Sunday, September 18, 2005

U.S. Focuses on a Macau Bank In Probe Into North Korea Ties

September 16, 2005; Page A4

The U.S. government's accusation that a small bank in the Chinese enclave of Macau was laundering money for North Korea triggered a run by depositors and appeals for calm by the government there.

The developments came after Secretary of State Condoleezza Rice linked such U.S. enforcement efforts to ongoing talks in Beijing over dismantling North Korea's nuclear program. The talks deadlocked soon after they started earlier this week, with North Korea insisting that the U.S. and others provide a nuclear reactor to generate electricity before it will give up its atomic-weapons programs, a demand Washington has flatly rejected.

The U.S. move this week against the Macau bank, Banco Delta Asia Ltd. is part of a broader investigation disclosed last week in The Wall Street Journal into banks Washington suspects of aiding North Korea. The U.S. suspects the banks of aiding North Korean ventures that include counterfeiting and narcotics and allegedly helping to finance North Korea's nuclear program. "We're not sitting still," Ms. Rice said during an interview with the New York Post. "We're working on anti-proliferation measures that help to protect us," she said, citing the possibility of freezing assets.

The Macau government said it was setting up a special team to investigate the U.S. allegations, which could put Banco Delta Asia on a blacklist as an entity of "primary money laundering concern." The U.S. Treasury Department called the bank a "willing pawn" of North Korea and is proposing to bar U.S. financial institutions from doing business with it.

On Friday, more than $5 million was withdrawn by depositors of the bank, which has about $420 million in assets, Reuters reported. The Special Administrative Region of Macau called on its citizens "to keep calm, do not easily listen to ungrounded rumours, [and] have faith and confidence in the financial system of Macao." It said its banks were well-regulated.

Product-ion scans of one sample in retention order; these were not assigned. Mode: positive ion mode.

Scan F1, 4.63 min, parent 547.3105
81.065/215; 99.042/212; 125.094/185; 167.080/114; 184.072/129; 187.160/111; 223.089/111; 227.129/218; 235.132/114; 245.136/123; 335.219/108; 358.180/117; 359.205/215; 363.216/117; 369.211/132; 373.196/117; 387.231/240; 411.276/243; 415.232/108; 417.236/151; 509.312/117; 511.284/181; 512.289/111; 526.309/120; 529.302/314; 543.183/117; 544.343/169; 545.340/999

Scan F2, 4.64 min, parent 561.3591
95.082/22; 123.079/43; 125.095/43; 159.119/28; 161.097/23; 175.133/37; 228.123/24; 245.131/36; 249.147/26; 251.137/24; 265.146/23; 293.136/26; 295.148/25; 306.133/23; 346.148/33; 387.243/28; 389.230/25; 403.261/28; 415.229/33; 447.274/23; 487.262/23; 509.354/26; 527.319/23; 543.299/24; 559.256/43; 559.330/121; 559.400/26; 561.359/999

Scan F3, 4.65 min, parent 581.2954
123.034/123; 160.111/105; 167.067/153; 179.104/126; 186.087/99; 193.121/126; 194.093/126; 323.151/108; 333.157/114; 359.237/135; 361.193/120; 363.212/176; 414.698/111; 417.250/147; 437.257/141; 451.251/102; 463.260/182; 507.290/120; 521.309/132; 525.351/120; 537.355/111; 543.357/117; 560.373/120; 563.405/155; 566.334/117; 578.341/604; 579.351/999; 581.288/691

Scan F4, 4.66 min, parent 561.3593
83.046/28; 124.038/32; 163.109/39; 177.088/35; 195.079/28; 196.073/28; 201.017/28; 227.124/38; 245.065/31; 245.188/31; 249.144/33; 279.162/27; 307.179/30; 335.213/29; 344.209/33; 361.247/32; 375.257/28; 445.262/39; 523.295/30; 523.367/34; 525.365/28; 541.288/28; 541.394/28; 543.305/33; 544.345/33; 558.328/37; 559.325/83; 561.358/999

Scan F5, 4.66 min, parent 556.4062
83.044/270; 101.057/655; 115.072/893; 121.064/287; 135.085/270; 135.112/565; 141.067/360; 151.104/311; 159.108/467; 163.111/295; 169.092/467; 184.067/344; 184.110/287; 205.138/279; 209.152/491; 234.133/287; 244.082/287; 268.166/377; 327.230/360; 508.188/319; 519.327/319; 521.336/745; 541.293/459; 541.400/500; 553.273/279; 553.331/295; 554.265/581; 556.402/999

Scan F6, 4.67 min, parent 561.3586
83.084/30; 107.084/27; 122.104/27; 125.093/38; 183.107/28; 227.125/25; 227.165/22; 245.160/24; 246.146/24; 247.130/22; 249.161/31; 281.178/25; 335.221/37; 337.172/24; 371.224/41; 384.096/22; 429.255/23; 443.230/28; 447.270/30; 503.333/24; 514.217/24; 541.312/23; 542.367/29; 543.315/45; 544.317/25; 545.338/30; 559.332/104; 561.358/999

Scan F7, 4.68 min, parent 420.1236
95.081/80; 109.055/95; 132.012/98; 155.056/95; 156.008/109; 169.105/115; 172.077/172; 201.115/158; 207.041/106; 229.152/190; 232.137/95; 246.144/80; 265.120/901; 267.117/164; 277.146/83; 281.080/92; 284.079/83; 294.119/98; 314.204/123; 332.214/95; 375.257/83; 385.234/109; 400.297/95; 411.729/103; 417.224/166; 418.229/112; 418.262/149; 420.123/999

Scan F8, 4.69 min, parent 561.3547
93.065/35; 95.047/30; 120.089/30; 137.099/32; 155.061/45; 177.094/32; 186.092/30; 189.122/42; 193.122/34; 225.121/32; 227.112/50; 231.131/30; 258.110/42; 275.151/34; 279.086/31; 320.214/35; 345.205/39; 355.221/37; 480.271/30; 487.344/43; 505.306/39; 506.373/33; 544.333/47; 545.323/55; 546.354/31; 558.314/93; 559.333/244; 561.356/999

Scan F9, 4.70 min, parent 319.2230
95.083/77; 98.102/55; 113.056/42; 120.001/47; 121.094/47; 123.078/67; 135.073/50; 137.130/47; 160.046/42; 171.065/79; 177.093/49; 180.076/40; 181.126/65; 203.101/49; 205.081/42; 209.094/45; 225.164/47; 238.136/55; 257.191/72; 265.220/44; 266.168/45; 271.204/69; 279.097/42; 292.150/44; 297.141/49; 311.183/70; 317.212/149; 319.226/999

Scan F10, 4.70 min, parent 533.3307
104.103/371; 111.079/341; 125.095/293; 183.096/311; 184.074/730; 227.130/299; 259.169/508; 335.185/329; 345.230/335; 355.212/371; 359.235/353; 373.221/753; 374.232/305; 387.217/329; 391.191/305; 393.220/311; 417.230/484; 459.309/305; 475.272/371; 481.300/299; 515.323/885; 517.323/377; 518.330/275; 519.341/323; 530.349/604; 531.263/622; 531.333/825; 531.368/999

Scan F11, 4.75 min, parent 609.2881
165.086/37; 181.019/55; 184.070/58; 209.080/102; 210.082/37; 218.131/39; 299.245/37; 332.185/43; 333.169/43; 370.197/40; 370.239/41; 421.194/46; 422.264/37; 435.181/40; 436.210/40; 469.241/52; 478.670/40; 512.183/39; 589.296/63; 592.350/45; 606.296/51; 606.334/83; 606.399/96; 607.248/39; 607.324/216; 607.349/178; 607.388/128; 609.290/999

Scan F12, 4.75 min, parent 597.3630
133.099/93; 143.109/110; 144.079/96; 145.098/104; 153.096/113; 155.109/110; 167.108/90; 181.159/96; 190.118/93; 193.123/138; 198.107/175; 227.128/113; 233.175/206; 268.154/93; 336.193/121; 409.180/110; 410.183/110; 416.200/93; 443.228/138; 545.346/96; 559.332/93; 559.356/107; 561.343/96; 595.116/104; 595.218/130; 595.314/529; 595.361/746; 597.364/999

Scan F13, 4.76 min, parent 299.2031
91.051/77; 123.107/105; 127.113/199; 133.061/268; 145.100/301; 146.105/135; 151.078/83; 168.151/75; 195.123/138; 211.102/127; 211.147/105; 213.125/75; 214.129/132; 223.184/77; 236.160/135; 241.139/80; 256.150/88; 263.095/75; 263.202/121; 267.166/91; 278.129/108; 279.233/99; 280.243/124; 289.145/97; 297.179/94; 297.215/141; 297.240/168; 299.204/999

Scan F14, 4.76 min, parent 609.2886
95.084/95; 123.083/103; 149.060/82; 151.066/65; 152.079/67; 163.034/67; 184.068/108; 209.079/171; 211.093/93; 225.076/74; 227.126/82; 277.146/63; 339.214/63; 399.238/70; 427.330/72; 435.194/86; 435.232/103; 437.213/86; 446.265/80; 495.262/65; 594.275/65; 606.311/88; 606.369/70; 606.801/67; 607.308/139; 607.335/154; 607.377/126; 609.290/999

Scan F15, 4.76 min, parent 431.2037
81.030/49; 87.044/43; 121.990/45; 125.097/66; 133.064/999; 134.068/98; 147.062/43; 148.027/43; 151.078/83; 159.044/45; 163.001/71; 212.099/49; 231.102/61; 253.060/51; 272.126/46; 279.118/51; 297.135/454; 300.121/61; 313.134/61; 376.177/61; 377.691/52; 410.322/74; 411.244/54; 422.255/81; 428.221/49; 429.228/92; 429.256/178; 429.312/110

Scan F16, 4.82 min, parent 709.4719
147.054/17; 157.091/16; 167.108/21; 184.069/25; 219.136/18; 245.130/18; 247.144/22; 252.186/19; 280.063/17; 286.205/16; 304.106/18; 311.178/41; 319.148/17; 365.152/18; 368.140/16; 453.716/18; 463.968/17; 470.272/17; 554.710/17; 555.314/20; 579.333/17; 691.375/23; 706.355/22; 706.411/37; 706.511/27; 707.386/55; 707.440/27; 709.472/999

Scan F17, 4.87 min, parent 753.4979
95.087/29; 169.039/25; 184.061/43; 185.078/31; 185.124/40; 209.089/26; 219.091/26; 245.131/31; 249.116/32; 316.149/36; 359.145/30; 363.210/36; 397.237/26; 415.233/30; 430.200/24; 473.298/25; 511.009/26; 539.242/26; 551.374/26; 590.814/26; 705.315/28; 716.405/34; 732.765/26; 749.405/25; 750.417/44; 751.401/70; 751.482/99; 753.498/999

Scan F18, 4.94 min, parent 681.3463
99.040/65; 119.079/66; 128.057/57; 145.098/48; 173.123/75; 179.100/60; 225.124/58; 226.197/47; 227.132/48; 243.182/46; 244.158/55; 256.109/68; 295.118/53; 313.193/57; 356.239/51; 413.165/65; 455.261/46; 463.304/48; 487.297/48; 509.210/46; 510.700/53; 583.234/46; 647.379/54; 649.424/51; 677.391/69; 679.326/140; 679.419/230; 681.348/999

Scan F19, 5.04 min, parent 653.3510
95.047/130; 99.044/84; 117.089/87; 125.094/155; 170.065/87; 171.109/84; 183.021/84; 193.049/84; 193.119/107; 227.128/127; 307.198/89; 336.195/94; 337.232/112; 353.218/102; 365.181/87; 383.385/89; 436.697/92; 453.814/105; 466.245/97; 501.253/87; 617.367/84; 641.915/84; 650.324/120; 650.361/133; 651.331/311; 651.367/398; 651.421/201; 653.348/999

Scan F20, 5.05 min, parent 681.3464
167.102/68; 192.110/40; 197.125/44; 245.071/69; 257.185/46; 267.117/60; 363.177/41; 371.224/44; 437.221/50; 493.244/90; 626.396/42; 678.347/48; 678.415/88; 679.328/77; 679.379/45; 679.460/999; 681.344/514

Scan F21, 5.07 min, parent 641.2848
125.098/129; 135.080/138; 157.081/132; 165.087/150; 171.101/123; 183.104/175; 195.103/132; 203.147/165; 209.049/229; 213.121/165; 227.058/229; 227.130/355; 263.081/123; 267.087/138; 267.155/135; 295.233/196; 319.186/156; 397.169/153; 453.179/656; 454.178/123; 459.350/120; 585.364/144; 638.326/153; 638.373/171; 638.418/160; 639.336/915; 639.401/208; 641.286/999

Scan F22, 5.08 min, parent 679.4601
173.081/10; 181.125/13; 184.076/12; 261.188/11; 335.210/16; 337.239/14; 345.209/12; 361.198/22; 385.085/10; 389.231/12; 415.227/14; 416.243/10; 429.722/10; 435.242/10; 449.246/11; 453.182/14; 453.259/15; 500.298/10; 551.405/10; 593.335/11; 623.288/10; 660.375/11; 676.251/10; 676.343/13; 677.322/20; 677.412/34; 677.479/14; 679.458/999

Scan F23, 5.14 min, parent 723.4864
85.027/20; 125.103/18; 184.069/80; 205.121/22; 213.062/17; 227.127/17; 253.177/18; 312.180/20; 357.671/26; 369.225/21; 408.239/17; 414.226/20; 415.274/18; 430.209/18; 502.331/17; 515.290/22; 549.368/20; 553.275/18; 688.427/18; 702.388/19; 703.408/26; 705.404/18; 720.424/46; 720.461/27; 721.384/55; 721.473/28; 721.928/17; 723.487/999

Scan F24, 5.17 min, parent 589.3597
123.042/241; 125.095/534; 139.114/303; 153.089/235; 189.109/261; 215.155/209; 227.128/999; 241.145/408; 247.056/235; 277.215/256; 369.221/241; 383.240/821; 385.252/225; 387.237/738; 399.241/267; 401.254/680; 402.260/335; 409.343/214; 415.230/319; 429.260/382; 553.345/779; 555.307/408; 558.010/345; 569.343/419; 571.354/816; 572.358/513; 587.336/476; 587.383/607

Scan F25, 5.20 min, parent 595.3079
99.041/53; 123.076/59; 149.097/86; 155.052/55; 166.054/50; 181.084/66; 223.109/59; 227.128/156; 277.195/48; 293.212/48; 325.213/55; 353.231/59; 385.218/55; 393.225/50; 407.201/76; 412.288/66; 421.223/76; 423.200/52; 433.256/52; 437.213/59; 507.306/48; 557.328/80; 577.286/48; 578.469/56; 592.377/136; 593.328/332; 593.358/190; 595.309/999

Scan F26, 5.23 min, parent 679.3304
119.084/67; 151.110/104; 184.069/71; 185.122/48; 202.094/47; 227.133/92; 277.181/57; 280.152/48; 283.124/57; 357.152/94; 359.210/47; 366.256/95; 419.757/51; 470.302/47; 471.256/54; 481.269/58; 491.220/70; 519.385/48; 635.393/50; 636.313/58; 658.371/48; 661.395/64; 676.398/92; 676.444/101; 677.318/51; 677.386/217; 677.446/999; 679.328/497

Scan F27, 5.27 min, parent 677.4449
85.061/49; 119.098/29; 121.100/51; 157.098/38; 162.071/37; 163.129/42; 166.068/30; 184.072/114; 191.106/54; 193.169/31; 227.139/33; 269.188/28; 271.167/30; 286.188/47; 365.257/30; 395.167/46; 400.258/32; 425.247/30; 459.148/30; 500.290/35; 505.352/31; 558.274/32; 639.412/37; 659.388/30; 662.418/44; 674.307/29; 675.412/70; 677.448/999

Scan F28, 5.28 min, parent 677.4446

In the nuclear talks, China tried to break the impasse by floating a new draft of a joint statement meant to serve as a blueprint for a final settlement. To placate Pyongyang, Beijing added a paragraph that noted North Korea's assertion of its right to peaceful use of atomic energy and said the parties would further discuss the country's desire for a so-called light water reactor, according to a U.S. official. (See related article.)

The U.S. official said that initial feedback from North Korean delegates, in a "very brief, informal" exchange yesterday, indicated that they weren't satisfied with the changes. The Americans aren't completely happy with the new language either.

The U.S. delegation huddled inside the American embassy late into the evening Friday. "We got some proposals today. We've been discussing them," said Christopher Hill, the chief U.S. negotiator said, returning to his hotel after midnight. "We'll see where we are tomorrow." China asked all of the countries at the talks, which also include Japan, Russia and South Korea, to respond to its proposed draft by Saturday afternoon.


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